Rice University scientists have created inexpensive coatings that can be used to protect fruits and vegetables. Plus, this eco-friendly, micron-thick coating solves problems both for the produce and its consumers.

According to an estimate, more than 200 million eggs end up in landfills. Eggs that would otherwise be wasted can be used as the base of an inexpensive coating.

Material scientist Pulickel Ajayan said, “Reducing food shortages in ways that don’t involve genetic modification, inedible coatings or chemical additives is important for sustainable living. The work is a remarkable combination of interdisciplinary efforts involving materials engineers, chemists, and biotechnologists from multiple universities across the U.S.A.

Despite being eco-friendly, this edible, multifunctional coating retards dehydration as well. It also offers antimicrobial protection and is mainly impermeable both to water vapor to retard dehydration and to gas to prevent premature ripening. The coating is all-natural and washes off with water.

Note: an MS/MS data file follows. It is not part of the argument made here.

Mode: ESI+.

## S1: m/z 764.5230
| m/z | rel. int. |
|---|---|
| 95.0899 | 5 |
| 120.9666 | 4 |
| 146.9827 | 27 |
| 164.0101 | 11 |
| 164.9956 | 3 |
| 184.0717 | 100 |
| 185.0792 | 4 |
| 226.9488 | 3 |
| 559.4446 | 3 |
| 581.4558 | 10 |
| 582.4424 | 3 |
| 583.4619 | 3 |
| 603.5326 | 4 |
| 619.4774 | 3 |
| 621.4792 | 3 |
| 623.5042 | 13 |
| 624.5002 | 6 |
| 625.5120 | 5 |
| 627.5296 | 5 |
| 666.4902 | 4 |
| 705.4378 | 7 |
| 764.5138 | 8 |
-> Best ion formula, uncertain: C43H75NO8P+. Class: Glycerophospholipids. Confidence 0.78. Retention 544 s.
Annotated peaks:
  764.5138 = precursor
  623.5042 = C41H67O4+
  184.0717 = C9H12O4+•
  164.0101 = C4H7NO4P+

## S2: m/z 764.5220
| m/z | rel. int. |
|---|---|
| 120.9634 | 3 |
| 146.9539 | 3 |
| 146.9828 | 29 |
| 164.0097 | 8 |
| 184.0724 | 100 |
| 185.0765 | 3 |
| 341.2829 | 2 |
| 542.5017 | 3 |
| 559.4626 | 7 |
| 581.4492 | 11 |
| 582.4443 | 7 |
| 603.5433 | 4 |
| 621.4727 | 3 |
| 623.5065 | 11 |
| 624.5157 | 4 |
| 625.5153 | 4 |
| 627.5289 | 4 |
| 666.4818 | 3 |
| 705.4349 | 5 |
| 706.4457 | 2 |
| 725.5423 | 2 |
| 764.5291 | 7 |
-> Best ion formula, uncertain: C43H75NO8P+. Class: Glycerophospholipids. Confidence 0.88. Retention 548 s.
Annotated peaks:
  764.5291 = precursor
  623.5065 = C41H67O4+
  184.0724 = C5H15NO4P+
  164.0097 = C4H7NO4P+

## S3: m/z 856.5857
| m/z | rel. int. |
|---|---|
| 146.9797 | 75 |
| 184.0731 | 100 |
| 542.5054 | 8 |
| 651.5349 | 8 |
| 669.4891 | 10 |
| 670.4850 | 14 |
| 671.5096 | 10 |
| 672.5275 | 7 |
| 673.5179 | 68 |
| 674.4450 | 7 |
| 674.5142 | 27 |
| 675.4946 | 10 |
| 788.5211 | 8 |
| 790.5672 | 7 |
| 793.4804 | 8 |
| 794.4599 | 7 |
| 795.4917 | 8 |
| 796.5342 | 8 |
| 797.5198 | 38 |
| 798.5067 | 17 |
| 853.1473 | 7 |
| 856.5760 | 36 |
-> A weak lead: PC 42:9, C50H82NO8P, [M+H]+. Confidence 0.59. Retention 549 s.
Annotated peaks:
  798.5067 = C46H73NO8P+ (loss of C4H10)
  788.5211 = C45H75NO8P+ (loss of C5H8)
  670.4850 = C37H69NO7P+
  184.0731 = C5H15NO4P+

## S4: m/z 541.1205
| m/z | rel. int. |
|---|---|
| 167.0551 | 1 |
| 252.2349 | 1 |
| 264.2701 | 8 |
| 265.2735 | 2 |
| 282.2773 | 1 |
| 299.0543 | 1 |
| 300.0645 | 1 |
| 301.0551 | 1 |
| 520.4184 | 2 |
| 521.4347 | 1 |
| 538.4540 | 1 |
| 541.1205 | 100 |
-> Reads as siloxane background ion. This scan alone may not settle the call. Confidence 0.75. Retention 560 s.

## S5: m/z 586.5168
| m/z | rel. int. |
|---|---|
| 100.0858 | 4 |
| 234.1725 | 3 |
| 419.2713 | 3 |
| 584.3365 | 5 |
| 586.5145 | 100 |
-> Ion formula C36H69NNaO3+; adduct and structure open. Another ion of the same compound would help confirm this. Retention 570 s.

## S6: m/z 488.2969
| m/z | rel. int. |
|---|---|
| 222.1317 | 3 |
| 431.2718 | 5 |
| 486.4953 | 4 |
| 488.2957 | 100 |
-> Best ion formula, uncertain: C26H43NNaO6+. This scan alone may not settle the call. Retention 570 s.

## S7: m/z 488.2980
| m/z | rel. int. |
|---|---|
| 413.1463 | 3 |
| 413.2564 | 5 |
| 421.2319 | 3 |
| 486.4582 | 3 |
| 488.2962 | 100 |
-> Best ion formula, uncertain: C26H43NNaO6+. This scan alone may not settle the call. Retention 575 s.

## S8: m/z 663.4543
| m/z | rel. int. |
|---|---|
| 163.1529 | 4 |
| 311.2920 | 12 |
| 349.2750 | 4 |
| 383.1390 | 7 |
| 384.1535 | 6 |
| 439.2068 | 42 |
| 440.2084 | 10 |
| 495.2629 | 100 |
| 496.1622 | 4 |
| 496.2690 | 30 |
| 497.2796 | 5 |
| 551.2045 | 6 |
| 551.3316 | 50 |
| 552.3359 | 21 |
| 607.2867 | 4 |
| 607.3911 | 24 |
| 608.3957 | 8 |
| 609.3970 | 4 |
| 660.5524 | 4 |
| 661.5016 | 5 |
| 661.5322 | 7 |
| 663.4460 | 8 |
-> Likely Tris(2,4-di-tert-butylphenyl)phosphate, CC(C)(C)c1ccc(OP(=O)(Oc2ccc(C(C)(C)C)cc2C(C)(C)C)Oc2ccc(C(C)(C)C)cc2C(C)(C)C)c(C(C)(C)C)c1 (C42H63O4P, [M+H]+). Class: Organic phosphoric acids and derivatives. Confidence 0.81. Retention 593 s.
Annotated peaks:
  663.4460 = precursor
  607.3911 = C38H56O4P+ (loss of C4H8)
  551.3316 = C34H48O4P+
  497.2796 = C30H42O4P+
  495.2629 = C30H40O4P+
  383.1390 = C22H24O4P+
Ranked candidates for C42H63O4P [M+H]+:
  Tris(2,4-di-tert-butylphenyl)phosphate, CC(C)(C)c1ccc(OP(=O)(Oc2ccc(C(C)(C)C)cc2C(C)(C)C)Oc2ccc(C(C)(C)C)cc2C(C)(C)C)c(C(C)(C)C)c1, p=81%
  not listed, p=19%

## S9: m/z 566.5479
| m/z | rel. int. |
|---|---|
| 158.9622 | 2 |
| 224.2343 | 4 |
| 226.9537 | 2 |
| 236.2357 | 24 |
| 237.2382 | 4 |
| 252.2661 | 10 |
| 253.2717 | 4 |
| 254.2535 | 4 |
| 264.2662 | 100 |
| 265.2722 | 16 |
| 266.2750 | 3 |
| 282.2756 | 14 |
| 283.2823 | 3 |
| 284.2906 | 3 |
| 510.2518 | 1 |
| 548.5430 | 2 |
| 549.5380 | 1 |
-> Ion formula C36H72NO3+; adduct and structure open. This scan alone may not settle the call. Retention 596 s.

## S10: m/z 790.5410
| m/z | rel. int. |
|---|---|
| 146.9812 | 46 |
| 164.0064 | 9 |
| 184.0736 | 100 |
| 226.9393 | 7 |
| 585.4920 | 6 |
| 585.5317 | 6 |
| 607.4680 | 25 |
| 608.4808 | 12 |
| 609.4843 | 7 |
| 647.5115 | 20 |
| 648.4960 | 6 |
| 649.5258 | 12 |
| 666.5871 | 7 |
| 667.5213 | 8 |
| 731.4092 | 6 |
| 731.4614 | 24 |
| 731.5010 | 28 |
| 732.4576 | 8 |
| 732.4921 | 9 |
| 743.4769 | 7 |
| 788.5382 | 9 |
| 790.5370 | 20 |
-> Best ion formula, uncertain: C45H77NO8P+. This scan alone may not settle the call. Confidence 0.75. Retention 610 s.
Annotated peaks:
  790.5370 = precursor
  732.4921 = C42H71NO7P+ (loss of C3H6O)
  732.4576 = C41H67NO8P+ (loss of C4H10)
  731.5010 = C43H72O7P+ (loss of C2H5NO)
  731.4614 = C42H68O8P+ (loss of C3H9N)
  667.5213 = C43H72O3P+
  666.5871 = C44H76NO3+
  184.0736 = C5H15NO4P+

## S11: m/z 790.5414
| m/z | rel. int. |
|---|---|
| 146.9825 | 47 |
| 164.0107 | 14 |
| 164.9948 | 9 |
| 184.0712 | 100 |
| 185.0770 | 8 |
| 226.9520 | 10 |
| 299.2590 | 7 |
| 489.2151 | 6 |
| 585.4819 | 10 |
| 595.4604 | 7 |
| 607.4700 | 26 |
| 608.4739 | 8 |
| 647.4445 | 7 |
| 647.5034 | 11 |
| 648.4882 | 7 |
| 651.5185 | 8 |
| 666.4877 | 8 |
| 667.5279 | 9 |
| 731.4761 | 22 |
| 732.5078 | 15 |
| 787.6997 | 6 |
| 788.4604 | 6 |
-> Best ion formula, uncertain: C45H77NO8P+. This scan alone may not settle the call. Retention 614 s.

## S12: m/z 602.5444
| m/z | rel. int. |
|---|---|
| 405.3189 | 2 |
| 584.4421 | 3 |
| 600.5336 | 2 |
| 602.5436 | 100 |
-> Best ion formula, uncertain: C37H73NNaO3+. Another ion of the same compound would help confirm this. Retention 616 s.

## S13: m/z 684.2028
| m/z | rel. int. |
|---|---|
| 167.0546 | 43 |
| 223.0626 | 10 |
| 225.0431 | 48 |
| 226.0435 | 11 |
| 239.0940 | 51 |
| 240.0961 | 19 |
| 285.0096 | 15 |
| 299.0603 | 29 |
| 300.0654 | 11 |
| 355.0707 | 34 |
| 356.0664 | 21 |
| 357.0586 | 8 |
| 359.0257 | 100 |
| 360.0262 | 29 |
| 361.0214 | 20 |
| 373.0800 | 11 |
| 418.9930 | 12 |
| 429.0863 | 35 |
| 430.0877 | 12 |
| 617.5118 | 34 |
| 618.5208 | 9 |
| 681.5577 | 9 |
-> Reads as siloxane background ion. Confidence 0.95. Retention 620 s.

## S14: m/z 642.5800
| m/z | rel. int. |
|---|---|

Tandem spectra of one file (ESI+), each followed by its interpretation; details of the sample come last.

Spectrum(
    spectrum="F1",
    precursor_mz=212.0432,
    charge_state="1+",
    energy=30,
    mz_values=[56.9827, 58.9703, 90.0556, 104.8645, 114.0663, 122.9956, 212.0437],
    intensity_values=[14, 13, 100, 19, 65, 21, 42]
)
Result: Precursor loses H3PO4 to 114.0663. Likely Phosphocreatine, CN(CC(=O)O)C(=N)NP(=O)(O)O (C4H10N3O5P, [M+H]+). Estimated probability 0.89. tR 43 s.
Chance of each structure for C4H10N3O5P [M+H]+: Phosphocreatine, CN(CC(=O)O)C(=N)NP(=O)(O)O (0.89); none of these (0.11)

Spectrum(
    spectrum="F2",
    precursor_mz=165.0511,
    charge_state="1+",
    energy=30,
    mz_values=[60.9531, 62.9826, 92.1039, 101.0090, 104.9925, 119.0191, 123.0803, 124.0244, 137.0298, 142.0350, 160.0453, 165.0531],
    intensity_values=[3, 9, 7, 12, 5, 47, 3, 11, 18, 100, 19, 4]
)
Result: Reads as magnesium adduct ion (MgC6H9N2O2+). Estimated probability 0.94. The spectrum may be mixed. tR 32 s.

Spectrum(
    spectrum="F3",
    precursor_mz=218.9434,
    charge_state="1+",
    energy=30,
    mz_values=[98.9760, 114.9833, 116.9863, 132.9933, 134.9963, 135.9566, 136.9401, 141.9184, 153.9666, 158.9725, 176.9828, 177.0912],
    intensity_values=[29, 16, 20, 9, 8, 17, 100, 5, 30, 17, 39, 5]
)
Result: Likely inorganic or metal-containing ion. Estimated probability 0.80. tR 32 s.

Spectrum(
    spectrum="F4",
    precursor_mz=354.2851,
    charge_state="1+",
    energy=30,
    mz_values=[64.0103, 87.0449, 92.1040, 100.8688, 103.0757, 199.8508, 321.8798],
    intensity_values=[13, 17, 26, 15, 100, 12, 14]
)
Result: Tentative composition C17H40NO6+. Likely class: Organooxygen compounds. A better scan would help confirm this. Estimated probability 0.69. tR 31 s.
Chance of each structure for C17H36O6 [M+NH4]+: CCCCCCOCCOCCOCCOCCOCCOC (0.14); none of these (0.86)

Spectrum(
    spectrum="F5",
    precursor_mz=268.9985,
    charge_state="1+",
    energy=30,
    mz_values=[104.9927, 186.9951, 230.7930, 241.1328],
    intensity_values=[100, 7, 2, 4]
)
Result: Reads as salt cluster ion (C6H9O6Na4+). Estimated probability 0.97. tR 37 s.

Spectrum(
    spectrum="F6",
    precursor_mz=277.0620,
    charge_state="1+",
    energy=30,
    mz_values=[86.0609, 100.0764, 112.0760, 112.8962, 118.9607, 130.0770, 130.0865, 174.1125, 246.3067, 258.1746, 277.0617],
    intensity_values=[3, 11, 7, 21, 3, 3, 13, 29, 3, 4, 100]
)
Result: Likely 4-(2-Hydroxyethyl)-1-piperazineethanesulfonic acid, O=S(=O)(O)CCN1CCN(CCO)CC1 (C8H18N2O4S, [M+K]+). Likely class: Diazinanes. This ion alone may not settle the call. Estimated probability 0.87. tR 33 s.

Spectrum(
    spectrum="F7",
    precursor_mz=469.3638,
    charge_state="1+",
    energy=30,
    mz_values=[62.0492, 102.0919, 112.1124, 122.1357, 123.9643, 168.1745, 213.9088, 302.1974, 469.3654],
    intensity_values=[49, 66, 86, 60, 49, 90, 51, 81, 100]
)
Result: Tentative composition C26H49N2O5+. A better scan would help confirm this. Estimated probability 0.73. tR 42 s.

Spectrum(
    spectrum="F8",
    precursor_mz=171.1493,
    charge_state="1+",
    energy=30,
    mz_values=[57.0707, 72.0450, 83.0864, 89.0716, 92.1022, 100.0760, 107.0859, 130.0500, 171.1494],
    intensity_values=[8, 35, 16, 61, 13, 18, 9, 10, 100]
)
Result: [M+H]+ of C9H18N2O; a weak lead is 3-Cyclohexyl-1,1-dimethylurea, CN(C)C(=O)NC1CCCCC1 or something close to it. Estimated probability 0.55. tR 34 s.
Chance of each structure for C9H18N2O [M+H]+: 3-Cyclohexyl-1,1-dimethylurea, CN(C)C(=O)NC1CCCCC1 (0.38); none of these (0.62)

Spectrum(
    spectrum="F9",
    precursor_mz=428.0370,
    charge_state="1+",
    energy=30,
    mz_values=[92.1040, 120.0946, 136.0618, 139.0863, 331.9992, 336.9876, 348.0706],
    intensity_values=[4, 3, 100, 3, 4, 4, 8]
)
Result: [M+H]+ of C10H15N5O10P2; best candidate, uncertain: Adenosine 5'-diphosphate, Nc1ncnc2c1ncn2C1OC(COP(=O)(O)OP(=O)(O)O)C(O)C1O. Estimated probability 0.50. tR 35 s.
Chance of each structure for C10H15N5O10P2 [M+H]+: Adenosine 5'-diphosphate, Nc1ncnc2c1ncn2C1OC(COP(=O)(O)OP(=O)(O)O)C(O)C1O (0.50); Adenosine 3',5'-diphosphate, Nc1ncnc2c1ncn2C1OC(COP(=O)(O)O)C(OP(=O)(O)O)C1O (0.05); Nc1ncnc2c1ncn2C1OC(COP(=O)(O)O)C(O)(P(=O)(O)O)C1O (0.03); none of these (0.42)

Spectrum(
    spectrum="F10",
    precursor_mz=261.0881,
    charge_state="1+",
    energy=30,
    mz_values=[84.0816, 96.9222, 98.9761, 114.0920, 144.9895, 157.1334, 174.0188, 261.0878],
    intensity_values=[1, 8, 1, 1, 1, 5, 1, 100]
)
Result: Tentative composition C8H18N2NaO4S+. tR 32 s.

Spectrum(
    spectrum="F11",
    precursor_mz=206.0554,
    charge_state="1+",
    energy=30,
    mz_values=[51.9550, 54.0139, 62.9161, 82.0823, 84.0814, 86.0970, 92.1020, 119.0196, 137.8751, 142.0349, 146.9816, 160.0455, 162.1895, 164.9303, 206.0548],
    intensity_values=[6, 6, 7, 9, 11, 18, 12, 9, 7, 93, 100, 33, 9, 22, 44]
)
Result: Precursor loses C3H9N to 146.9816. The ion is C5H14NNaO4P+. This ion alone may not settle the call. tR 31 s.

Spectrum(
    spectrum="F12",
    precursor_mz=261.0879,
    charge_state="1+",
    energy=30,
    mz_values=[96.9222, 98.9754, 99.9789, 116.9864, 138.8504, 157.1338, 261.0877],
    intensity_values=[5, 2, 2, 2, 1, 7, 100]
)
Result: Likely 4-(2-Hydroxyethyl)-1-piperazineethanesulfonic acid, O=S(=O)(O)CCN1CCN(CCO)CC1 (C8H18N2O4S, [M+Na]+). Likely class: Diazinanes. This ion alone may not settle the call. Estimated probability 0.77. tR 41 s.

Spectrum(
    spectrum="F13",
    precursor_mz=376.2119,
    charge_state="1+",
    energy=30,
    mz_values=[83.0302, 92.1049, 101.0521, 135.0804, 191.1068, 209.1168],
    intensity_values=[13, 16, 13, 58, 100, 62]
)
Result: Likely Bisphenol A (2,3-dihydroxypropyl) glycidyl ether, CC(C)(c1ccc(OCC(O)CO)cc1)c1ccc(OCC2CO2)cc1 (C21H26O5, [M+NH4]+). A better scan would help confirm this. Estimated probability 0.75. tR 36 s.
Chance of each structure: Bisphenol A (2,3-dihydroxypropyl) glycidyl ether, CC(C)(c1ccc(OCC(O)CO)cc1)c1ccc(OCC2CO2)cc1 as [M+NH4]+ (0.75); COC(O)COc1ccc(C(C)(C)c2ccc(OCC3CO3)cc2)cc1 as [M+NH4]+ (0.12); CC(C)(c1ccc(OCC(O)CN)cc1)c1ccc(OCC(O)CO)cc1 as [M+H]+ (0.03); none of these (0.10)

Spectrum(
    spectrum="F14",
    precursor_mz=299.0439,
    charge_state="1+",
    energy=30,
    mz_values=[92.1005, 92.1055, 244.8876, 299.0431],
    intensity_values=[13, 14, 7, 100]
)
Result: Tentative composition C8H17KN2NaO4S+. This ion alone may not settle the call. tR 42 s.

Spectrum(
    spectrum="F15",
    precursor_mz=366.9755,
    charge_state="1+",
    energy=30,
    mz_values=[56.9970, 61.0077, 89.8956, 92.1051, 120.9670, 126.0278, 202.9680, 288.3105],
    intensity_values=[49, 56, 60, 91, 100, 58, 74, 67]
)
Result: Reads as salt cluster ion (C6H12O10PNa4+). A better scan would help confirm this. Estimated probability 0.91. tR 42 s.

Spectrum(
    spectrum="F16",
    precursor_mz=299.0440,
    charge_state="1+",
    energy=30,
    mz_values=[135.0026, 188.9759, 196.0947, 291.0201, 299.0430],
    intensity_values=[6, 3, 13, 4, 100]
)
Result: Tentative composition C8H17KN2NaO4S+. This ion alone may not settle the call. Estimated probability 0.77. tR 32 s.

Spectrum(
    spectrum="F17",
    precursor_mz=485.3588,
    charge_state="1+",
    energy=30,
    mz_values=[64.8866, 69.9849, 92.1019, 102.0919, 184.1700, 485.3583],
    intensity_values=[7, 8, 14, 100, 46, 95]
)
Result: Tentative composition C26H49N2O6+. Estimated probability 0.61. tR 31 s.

Egg whites (aka albumen) and yolks account for nearly 70 percent of the coating. Most of the rest consists of nanoscale cellulose extracted from wood, which serves as a barrier to water and keeps produce from shriveling, a small amount of curcumin for its antimicrobial powers, and a splash of glycerol to add elasticity.

Scientists tested the coating on strawberries, avocadoes, bananas, and other fruits. All the fruits maintained their freshness far longer than uncoated produce. What’s more, Compression tests showed coated fruit were significantly stiffer and more firm than uncoated.

Co-corresponding author Muhammad Rahman, a research scientist in Ajayan’s Rice lab, who mentored and led the team, said, “We chose egg proteins because there are lots of eggs wasted, but it doesn’t mean we can’t use others. The team is testing proteins that could be extracted from plants rather than animal products to make coatings.”

Seohui Jung et al., Multifunctional Bio‐Nanocomposite Coatings for Perishable Fruits. DOI: 10.1002/adma.201908291,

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